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The following articles from The Packer's “A Century of Produce,” were published in 1993.

As The Packer prepares to publish our 125th-anniversary edition later this year, we are posting some of the writing from previous anniversary publications.

100 Who Made a Difference, Foundation Builders focuses on individuals who helped shape the produce industry from its beginning.

John S. Arena

John S. Arena

One of the founding fathers of the Western Growers Association, John S. Arena built his family’s business into the largest buying broker for California table grapes in his time.

Arena was secretary of the WGA from the time of its formation until his death in 1969, and he served as president of the association in 1930.

When he was 10, he began working in his father’s business, but his career began with his apprenticeship at the produce house Williams and Co. in St. Joseph, Mo., where, within four years, he became the general manager. He then married and moved to Los Angeles to join his father's business, A. Arena & Co., Ltd.

In the 1930s, Arena’s family business became the largest cash buying broker in both the California table and juice grape markets after recognizing the need to finance their own production and then planting in the Imperial and the Salinas valleys. The company went on to make the California grape brands “Pansy” and “Carnation” respected names.

Arena later went on to become president of the A. Arena & Co. Ltd., a position he held until his death in 1969.

C.C. Bell

C.C. Bell

An organizer and leading grower-shipper, C.C. Bell founded what became the International Apple Institute, the oldest national trade association in the United States.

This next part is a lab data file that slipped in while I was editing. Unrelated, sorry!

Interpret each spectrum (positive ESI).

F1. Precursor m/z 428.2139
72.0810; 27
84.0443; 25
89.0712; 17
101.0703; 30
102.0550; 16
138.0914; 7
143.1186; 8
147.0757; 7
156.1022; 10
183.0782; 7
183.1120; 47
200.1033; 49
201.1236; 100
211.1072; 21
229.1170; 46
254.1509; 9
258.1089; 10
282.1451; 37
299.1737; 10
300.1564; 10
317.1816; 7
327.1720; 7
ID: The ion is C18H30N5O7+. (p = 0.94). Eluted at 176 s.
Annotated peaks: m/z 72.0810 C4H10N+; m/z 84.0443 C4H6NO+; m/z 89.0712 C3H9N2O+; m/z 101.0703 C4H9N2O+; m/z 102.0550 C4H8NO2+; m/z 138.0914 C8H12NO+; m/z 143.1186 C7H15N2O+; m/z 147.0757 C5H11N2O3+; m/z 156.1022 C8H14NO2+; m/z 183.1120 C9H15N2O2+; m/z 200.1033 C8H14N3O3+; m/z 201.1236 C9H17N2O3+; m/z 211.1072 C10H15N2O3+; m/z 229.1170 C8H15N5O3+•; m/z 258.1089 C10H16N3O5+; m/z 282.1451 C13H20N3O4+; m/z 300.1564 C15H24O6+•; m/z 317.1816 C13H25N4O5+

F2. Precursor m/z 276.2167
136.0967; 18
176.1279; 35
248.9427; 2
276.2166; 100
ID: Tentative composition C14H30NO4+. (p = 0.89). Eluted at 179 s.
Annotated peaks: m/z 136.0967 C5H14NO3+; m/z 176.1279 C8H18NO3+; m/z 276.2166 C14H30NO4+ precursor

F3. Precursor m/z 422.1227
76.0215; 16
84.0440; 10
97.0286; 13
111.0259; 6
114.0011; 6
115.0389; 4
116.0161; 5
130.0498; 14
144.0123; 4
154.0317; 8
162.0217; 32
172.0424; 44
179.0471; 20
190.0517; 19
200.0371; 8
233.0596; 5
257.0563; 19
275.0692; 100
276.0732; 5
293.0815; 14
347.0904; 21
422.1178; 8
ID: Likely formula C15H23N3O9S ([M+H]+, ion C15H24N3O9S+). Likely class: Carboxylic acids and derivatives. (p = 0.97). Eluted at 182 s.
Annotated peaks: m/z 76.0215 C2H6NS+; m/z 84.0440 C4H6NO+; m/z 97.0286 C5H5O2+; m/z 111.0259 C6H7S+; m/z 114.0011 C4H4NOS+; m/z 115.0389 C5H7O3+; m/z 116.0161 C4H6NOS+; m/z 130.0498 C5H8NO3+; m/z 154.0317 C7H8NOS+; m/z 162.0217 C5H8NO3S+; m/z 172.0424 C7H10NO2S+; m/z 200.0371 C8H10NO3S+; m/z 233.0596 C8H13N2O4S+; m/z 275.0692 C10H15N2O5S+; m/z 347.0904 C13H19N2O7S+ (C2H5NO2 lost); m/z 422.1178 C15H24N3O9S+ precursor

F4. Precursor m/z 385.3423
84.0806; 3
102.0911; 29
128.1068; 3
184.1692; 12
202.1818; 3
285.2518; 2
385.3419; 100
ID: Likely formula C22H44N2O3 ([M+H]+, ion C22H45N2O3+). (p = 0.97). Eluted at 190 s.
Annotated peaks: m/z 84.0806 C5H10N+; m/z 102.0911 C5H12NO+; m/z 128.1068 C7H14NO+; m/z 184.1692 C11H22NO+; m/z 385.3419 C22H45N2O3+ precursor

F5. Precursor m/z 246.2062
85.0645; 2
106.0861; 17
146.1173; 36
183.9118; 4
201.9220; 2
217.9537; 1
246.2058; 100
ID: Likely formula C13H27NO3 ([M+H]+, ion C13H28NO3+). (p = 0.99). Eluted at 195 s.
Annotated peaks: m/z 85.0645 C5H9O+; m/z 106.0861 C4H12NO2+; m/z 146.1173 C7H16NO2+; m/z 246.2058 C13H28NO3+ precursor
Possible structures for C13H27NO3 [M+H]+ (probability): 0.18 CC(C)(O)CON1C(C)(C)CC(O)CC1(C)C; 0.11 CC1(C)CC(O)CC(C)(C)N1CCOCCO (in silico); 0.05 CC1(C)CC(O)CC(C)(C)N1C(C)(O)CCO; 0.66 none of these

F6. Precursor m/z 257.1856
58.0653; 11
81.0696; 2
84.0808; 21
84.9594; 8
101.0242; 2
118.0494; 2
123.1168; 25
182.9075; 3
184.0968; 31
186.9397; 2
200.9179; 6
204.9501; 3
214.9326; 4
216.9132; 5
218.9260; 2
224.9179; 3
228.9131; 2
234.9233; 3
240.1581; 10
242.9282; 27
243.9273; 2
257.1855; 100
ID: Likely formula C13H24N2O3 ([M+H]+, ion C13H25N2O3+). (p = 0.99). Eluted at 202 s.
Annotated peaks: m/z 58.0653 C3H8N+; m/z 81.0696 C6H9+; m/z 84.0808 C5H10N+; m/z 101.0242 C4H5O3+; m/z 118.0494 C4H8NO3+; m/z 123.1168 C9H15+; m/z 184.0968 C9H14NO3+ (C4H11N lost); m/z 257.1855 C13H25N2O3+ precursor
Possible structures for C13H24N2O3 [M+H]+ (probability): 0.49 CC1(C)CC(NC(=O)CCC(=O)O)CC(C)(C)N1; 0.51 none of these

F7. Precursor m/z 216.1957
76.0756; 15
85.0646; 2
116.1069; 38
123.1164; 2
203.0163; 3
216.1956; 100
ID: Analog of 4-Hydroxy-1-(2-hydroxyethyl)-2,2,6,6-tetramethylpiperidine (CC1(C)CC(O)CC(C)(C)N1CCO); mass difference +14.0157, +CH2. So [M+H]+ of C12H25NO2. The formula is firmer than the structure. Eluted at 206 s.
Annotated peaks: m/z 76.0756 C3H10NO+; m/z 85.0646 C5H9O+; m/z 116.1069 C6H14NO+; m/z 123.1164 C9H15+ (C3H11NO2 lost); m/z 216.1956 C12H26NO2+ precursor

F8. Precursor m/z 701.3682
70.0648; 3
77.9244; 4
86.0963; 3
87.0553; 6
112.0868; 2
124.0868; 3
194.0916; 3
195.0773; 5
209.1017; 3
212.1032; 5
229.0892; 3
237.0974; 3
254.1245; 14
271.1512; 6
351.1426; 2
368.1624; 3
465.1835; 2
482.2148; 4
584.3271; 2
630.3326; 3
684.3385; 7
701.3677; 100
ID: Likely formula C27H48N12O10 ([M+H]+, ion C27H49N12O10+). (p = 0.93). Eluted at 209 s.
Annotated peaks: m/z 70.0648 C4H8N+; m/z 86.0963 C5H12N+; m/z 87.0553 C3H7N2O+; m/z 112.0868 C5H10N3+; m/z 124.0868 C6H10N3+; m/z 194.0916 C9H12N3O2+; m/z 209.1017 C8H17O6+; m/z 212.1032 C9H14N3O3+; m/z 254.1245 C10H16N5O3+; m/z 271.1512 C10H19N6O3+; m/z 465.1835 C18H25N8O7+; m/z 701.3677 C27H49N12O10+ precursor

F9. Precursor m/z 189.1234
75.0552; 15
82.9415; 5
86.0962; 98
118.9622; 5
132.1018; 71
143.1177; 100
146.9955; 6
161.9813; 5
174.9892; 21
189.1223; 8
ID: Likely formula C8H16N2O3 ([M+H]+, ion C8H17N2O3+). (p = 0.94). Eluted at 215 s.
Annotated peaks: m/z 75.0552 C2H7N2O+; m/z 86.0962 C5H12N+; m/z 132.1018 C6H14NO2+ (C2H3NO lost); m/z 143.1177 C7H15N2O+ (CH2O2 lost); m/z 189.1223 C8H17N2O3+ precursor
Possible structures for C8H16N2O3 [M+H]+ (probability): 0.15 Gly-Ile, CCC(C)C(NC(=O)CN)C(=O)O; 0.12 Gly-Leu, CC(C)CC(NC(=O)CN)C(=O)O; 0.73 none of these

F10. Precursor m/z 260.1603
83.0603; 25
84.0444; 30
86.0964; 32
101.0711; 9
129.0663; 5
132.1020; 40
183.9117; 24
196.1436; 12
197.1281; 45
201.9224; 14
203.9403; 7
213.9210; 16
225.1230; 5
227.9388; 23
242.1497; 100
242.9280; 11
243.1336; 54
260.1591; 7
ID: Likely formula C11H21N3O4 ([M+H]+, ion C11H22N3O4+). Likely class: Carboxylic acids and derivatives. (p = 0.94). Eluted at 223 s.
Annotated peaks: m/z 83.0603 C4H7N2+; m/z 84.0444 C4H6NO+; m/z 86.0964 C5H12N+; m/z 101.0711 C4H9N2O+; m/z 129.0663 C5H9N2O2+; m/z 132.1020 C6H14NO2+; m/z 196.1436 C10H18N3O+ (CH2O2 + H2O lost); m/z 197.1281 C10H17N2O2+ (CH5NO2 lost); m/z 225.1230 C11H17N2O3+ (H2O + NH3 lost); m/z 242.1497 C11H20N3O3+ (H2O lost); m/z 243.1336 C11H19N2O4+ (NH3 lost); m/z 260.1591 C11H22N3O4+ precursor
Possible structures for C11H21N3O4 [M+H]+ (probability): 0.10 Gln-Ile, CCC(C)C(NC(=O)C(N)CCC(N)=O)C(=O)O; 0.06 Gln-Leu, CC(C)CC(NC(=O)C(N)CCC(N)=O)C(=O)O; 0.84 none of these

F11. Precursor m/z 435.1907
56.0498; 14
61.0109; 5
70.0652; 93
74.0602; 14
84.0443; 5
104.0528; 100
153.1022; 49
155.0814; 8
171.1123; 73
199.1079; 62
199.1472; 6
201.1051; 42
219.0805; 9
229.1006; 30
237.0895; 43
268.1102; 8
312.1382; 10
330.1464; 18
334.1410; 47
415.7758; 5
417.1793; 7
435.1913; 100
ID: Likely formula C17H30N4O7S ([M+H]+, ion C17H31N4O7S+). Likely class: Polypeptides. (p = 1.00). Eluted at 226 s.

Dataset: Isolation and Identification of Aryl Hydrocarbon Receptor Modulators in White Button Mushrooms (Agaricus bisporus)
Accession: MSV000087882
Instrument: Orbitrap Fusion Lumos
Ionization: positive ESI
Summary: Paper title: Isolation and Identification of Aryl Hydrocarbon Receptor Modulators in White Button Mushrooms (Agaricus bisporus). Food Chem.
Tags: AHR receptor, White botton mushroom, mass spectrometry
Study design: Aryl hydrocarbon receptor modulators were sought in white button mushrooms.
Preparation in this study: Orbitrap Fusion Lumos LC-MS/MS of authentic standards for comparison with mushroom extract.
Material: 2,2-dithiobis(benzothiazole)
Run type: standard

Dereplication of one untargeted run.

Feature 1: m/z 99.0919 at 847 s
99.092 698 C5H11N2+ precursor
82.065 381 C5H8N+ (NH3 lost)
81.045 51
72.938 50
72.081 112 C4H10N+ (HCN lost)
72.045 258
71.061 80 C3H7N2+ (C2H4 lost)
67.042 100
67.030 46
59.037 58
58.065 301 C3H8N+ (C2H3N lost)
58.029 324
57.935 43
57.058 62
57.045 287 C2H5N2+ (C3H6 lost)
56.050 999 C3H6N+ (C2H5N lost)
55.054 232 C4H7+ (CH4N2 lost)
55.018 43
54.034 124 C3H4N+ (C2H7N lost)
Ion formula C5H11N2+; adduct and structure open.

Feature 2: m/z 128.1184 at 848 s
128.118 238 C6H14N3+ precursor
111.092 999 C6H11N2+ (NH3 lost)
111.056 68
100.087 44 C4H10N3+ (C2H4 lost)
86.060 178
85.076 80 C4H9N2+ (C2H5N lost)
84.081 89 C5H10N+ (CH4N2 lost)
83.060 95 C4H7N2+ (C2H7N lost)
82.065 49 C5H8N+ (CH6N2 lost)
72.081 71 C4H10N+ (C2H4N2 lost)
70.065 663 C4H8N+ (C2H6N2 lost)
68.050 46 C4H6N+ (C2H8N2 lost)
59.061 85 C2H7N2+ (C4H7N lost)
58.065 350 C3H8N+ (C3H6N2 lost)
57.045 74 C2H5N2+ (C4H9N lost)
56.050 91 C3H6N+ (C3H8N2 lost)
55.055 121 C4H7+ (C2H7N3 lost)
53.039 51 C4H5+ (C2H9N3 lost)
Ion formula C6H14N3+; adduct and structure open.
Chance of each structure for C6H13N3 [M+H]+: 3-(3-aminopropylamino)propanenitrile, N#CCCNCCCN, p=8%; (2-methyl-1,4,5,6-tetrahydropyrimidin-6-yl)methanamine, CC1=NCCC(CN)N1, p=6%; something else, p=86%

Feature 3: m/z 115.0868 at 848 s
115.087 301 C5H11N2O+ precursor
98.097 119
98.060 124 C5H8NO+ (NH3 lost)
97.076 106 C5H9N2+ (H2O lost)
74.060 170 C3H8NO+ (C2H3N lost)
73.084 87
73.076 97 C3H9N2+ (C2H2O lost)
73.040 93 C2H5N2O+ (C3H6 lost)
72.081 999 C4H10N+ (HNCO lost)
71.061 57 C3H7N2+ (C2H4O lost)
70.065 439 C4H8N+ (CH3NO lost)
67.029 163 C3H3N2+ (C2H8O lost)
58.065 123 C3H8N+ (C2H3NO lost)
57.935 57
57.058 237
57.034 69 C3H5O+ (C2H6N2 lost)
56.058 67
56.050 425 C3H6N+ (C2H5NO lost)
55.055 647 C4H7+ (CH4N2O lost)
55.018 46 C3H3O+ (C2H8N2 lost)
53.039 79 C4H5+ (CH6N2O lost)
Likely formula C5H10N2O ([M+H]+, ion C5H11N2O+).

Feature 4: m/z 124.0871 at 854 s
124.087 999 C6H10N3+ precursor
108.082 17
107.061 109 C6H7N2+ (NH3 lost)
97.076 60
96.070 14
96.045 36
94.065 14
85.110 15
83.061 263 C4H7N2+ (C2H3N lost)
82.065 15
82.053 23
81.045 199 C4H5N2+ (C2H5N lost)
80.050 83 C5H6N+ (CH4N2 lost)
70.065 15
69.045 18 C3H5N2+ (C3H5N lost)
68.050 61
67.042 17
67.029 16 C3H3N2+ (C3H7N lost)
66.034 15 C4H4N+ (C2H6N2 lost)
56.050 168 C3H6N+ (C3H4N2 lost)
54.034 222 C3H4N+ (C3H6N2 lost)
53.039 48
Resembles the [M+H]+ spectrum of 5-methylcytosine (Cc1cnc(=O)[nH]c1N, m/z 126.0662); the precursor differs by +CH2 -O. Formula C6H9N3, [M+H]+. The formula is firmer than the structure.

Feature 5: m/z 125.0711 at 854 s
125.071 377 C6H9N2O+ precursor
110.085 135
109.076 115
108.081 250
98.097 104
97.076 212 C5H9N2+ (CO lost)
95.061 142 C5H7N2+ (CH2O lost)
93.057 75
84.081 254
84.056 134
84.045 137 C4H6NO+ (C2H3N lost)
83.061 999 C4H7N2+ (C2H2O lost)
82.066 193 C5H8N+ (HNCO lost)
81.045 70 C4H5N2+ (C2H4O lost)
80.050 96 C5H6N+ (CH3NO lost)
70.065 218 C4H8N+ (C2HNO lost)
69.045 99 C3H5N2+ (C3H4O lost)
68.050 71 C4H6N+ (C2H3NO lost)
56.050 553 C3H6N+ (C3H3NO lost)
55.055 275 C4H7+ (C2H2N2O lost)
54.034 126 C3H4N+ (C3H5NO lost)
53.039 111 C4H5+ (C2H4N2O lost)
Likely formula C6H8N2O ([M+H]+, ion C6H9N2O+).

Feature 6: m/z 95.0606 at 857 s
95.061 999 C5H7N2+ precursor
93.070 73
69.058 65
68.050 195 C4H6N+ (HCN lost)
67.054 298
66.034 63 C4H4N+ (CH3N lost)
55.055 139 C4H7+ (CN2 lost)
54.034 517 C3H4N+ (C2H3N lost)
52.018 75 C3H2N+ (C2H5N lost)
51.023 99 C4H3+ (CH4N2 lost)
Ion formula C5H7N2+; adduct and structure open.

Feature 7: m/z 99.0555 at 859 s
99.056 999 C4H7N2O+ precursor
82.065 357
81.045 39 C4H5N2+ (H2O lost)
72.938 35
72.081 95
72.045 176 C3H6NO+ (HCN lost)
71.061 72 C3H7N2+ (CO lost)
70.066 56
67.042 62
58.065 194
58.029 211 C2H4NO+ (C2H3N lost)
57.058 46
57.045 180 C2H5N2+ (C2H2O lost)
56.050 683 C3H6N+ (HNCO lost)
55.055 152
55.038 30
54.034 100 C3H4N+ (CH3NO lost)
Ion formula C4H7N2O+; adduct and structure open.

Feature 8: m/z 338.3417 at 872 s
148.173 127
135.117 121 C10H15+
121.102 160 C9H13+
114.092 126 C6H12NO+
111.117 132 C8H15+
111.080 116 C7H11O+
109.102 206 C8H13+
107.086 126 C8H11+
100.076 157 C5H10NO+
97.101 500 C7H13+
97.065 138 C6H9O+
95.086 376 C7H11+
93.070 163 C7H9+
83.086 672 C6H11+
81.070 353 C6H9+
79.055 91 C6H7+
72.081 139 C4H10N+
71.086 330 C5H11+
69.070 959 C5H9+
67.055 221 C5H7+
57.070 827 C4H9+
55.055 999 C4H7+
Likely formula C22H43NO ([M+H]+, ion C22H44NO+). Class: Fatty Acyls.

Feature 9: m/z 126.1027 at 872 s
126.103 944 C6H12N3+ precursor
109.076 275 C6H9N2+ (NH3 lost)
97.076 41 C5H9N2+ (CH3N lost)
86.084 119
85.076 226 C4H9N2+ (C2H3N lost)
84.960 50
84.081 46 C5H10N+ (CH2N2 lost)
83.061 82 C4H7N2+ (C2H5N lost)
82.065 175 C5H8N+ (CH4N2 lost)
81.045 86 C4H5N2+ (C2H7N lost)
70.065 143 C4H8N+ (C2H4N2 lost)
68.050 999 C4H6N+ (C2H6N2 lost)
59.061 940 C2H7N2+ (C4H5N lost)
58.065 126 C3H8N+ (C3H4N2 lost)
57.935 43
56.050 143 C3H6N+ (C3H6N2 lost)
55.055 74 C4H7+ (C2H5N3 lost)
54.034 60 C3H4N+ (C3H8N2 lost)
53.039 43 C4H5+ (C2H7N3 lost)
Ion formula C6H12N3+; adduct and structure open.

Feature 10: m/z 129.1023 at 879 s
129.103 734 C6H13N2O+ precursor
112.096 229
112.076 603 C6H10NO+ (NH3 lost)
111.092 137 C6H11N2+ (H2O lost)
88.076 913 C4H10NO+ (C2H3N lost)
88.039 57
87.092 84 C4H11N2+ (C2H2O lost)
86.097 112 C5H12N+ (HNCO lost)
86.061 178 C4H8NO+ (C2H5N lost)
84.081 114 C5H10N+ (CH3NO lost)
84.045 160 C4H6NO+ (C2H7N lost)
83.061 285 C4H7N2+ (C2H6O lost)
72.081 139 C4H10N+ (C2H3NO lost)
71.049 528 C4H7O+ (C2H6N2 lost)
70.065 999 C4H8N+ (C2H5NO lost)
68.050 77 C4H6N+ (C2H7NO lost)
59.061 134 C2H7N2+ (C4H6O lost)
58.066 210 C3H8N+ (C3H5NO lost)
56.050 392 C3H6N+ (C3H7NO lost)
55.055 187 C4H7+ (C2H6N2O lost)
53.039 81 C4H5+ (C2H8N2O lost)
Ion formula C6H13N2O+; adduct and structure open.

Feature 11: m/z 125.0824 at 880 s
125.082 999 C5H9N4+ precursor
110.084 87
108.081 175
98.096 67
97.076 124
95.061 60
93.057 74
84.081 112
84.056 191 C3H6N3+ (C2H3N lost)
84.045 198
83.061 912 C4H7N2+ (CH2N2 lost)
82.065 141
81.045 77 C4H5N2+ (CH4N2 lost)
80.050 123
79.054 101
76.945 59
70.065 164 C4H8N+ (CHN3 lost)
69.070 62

Charles Christian Bell immigrated to the United States as a child with his family in 1854, after a stormy voyage in which they were shipwrecked and returned to England before landing in New York on a second try.

His father, German-born John Bell, made his way to Missouri and established the family home upon a farm two miles south of Boonville, Mo. Charles was 6 at the time. Bell left the farm in the mid-1860s to attend a business college, but he returned home in 1877 to open a fruit packing and shipping business with his brother. In 1886, he successfully organized the Central Missouri Horticultural Association.

That experience proved to foreshadow Bell’s role in forming a national association. On Feb. 7, 1895, Bell called a meeting with 10 others at the Hotel Sherman in Chicago.

Sharing a desire to improve conditions in the apple industry, Bell and other grower-shippers formed the National Apple Shippers’ Association. This organization became the International Apple Shippers’ Association in 1903, the International Apple Association in 1929, was incorporated in 1954 and in 1970 became the International Apple Institute, its name in 1993.

Bell was elected president at the first NASA Convention on August 1, 1895, and served two terms. At the time, 81 firms from 22 states were members.

The Bell Fruit Farm, Boonville, Mo., continued operations in 1993, though not by the Bell family.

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